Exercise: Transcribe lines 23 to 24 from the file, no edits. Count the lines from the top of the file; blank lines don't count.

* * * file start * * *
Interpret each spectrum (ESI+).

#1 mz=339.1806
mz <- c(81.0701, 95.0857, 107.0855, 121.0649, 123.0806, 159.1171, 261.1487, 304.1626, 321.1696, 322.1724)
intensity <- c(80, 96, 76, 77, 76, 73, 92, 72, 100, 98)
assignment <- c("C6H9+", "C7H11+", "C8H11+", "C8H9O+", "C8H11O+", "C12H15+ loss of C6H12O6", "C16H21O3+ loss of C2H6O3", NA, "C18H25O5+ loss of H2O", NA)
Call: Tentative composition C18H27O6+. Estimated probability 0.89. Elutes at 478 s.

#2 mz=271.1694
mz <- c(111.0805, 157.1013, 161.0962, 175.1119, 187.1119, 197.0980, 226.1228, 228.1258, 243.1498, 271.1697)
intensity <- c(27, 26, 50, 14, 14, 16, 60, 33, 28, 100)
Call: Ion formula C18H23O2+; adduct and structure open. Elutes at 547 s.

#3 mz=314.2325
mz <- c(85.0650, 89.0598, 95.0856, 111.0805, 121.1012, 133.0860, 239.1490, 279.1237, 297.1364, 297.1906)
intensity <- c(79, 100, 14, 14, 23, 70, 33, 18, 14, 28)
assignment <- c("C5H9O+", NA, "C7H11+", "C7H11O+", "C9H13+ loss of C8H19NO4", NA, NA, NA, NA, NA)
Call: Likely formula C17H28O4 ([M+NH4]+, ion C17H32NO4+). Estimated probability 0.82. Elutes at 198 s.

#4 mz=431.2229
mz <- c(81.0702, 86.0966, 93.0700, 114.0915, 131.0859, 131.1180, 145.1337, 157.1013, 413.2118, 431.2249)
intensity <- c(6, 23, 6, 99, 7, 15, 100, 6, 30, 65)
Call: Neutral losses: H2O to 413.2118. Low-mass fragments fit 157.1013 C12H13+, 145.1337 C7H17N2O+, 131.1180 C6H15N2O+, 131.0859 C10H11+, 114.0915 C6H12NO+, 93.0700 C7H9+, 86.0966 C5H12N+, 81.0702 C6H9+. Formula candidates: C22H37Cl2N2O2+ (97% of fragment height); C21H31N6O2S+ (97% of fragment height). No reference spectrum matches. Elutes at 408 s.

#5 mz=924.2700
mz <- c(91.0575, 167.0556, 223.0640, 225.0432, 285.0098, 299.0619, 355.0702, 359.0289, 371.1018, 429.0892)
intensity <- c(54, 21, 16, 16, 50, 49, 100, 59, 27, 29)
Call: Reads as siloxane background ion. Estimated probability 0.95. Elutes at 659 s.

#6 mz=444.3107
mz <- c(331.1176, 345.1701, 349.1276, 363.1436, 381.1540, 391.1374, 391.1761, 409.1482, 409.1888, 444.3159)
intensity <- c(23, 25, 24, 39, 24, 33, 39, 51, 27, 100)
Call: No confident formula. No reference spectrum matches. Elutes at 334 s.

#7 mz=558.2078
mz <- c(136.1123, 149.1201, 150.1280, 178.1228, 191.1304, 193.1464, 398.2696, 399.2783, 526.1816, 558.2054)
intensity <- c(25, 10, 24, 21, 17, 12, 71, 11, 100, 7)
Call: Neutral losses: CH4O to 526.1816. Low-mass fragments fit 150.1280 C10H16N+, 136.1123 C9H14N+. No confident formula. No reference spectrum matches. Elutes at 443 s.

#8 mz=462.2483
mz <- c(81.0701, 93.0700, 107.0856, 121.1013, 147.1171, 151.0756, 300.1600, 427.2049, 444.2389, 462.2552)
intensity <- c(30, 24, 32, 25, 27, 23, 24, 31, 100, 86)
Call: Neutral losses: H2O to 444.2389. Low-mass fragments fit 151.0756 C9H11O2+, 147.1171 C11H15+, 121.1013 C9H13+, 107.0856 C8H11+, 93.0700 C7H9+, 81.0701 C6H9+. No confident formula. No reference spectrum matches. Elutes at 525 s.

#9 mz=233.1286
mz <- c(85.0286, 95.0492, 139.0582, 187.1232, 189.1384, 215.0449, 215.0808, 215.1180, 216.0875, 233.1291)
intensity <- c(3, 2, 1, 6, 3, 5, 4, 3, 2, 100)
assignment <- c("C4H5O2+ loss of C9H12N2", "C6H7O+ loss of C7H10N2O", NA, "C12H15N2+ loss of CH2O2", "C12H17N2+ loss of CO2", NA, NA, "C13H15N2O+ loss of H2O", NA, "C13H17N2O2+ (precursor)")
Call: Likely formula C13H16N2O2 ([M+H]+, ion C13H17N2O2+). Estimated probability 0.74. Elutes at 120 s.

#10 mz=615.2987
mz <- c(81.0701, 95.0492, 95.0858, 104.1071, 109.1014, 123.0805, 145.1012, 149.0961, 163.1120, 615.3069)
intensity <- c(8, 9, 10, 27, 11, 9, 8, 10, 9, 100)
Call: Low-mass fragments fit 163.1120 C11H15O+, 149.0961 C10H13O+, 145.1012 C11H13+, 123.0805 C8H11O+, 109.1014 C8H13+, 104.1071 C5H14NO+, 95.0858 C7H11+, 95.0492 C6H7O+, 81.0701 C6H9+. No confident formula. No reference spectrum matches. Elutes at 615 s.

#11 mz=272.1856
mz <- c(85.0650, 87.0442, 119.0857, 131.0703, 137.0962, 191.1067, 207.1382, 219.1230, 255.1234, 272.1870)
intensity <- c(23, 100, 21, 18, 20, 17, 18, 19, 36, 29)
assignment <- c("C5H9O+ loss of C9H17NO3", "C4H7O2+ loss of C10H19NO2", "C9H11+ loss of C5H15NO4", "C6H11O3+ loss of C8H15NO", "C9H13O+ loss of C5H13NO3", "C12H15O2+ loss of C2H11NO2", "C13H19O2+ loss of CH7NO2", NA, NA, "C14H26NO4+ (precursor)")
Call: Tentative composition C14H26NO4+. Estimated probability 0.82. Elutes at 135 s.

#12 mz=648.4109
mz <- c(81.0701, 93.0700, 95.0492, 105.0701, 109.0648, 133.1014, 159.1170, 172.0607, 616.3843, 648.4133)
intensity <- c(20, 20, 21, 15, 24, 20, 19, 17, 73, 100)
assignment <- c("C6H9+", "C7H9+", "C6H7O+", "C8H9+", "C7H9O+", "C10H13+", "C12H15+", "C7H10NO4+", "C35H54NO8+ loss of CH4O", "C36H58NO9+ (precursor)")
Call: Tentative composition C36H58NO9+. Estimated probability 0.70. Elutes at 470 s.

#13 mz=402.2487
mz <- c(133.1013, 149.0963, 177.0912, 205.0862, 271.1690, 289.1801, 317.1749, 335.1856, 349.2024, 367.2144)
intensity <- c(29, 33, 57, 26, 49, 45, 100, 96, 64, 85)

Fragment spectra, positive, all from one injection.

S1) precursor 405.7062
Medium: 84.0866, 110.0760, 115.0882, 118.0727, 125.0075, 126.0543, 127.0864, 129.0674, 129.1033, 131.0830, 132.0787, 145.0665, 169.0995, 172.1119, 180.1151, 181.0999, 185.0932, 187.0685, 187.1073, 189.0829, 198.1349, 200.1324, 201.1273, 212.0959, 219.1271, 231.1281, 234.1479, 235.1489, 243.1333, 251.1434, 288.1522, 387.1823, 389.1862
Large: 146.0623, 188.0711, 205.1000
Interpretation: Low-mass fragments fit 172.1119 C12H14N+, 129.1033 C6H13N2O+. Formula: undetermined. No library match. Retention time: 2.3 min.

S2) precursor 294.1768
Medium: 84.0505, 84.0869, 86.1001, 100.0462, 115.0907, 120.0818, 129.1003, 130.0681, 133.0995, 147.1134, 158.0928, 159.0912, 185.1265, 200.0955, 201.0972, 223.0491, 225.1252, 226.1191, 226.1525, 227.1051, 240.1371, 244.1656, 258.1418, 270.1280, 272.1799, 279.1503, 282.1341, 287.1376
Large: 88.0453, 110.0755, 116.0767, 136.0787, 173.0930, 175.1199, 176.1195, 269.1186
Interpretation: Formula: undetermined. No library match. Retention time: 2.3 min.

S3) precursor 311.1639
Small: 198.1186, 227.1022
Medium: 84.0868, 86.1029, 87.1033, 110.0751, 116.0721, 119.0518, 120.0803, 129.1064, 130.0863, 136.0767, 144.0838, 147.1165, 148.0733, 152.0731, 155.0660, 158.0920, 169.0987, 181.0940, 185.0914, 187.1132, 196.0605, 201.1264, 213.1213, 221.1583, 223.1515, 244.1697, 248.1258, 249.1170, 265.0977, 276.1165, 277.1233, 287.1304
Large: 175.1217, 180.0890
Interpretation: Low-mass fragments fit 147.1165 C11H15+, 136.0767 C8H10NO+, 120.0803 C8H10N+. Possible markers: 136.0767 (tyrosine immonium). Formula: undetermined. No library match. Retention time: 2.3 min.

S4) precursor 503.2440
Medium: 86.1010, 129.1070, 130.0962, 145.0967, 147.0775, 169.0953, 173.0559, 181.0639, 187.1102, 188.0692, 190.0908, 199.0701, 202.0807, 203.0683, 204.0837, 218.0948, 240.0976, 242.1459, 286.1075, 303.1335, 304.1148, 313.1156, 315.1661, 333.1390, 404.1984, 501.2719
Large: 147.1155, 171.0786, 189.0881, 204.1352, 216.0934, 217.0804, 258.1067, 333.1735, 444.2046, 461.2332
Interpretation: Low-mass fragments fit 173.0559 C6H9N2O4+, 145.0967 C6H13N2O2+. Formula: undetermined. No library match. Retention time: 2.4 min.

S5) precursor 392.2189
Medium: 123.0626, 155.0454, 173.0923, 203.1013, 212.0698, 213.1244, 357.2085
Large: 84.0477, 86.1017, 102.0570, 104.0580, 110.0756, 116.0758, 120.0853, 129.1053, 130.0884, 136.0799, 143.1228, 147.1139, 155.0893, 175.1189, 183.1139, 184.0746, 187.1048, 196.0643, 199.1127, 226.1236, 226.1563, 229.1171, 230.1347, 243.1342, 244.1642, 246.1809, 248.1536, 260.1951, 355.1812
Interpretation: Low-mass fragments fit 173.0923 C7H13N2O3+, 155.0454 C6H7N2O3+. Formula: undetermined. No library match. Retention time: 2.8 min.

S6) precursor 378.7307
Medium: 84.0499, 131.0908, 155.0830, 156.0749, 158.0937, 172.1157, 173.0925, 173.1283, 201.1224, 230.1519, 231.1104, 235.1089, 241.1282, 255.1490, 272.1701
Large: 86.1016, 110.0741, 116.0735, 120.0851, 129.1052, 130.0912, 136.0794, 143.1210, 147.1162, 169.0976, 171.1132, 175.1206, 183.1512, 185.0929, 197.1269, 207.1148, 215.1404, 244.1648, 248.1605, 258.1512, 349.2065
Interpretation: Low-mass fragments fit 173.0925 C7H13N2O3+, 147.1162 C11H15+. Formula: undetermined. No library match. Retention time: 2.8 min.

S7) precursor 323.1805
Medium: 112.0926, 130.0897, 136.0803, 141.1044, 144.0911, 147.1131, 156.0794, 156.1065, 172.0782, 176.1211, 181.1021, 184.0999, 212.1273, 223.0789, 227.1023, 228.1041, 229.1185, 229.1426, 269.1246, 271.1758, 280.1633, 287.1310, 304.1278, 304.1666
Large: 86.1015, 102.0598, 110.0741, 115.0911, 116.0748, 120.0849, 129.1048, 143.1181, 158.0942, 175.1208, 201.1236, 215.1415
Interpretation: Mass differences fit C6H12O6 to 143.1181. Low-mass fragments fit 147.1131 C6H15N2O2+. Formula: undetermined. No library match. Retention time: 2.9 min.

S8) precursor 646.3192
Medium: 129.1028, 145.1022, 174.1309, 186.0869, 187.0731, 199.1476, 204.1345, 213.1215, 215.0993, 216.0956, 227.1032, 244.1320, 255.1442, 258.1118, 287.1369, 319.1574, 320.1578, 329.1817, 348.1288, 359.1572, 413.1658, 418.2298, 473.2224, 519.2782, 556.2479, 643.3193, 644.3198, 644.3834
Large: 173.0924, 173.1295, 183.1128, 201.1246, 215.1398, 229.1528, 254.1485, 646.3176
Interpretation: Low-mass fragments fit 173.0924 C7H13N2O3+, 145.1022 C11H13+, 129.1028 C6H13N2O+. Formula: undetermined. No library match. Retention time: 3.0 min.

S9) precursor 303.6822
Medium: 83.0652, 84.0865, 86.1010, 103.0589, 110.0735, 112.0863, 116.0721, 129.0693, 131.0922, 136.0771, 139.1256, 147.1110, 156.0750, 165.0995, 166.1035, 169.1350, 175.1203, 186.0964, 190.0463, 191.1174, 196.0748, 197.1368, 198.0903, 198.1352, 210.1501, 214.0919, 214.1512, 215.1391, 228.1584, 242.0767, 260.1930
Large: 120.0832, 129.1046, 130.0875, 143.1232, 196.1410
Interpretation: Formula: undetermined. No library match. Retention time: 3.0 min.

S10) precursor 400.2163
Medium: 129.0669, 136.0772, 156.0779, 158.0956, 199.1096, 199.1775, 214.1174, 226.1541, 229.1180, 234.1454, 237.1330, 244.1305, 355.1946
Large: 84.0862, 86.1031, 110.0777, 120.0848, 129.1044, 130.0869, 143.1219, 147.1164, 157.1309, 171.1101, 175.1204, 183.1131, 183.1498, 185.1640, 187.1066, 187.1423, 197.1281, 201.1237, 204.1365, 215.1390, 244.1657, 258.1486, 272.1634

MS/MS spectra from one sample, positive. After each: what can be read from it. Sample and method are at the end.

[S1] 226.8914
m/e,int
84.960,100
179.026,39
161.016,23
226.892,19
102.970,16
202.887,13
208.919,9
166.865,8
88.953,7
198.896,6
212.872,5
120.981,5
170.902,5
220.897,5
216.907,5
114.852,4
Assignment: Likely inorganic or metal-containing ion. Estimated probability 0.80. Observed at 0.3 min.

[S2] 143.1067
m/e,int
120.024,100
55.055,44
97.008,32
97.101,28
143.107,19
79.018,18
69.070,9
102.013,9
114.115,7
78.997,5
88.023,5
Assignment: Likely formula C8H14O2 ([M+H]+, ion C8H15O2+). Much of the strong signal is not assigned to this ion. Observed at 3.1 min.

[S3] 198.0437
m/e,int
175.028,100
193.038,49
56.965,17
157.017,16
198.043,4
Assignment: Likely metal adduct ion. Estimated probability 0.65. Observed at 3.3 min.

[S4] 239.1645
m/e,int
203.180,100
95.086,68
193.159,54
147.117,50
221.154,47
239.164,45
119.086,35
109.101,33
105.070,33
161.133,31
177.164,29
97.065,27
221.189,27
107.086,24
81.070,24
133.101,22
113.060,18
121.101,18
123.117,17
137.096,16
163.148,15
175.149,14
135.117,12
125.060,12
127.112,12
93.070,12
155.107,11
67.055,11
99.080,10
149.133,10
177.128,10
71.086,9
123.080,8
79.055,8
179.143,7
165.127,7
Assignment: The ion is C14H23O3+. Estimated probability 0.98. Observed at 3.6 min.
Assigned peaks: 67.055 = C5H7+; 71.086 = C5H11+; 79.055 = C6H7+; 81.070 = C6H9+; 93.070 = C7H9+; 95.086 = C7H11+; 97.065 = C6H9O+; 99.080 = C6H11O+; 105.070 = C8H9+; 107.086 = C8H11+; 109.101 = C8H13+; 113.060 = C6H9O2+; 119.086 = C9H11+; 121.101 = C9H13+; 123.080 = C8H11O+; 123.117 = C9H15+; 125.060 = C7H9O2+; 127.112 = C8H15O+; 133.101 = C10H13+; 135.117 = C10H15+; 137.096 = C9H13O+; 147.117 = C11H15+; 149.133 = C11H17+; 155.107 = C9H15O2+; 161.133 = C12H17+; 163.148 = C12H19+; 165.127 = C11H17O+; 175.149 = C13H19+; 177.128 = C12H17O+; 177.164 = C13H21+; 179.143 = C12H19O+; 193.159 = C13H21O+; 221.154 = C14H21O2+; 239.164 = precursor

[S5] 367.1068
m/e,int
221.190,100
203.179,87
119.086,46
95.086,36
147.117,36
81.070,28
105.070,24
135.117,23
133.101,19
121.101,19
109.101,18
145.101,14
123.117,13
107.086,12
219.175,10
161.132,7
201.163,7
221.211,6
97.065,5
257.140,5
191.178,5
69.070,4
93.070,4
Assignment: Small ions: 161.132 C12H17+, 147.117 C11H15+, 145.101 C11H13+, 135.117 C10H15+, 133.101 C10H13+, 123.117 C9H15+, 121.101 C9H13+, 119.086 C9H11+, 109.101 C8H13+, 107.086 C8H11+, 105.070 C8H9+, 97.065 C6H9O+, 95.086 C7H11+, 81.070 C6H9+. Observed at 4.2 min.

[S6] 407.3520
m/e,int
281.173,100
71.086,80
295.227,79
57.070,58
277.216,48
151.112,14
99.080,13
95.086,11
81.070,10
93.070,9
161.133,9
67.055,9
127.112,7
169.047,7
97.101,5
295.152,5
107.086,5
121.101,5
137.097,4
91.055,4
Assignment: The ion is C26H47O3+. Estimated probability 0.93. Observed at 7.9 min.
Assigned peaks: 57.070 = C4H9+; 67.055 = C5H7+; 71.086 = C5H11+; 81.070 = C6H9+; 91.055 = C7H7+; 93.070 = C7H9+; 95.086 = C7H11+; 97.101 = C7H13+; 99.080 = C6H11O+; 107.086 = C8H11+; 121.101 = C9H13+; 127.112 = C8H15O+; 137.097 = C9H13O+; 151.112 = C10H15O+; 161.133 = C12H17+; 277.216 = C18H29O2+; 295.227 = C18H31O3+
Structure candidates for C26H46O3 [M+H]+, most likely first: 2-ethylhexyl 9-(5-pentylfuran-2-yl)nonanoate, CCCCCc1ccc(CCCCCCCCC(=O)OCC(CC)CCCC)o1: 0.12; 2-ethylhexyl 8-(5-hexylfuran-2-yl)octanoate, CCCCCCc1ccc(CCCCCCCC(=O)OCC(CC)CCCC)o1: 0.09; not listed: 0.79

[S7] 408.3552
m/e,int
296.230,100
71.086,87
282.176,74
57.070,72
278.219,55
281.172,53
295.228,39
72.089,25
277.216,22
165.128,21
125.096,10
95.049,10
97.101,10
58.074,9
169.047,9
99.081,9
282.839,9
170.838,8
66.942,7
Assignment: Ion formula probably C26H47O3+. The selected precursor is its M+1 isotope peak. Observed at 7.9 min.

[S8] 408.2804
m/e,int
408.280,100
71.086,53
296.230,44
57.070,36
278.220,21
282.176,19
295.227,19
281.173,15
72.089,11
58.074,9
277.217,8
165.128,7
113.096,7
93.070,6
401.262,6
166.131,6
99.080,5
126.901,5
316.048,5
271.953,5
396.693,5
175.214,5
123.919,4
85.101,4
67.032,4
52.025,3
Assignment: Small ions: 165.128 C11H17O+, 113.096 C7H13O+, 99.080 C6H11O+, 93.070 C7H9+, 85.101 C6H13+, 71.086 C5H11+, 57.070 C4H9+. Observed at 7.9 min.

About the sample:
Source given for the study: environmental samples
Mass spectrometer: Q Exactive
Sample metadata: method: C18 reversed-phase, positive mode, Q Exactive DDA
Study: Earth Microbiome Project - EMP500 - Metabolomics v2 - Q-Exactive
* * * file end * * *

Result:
Call: Reads as siloxane background ion. Estimated probability 0.95. Elutes at 659 s.

#6 mz=444.3107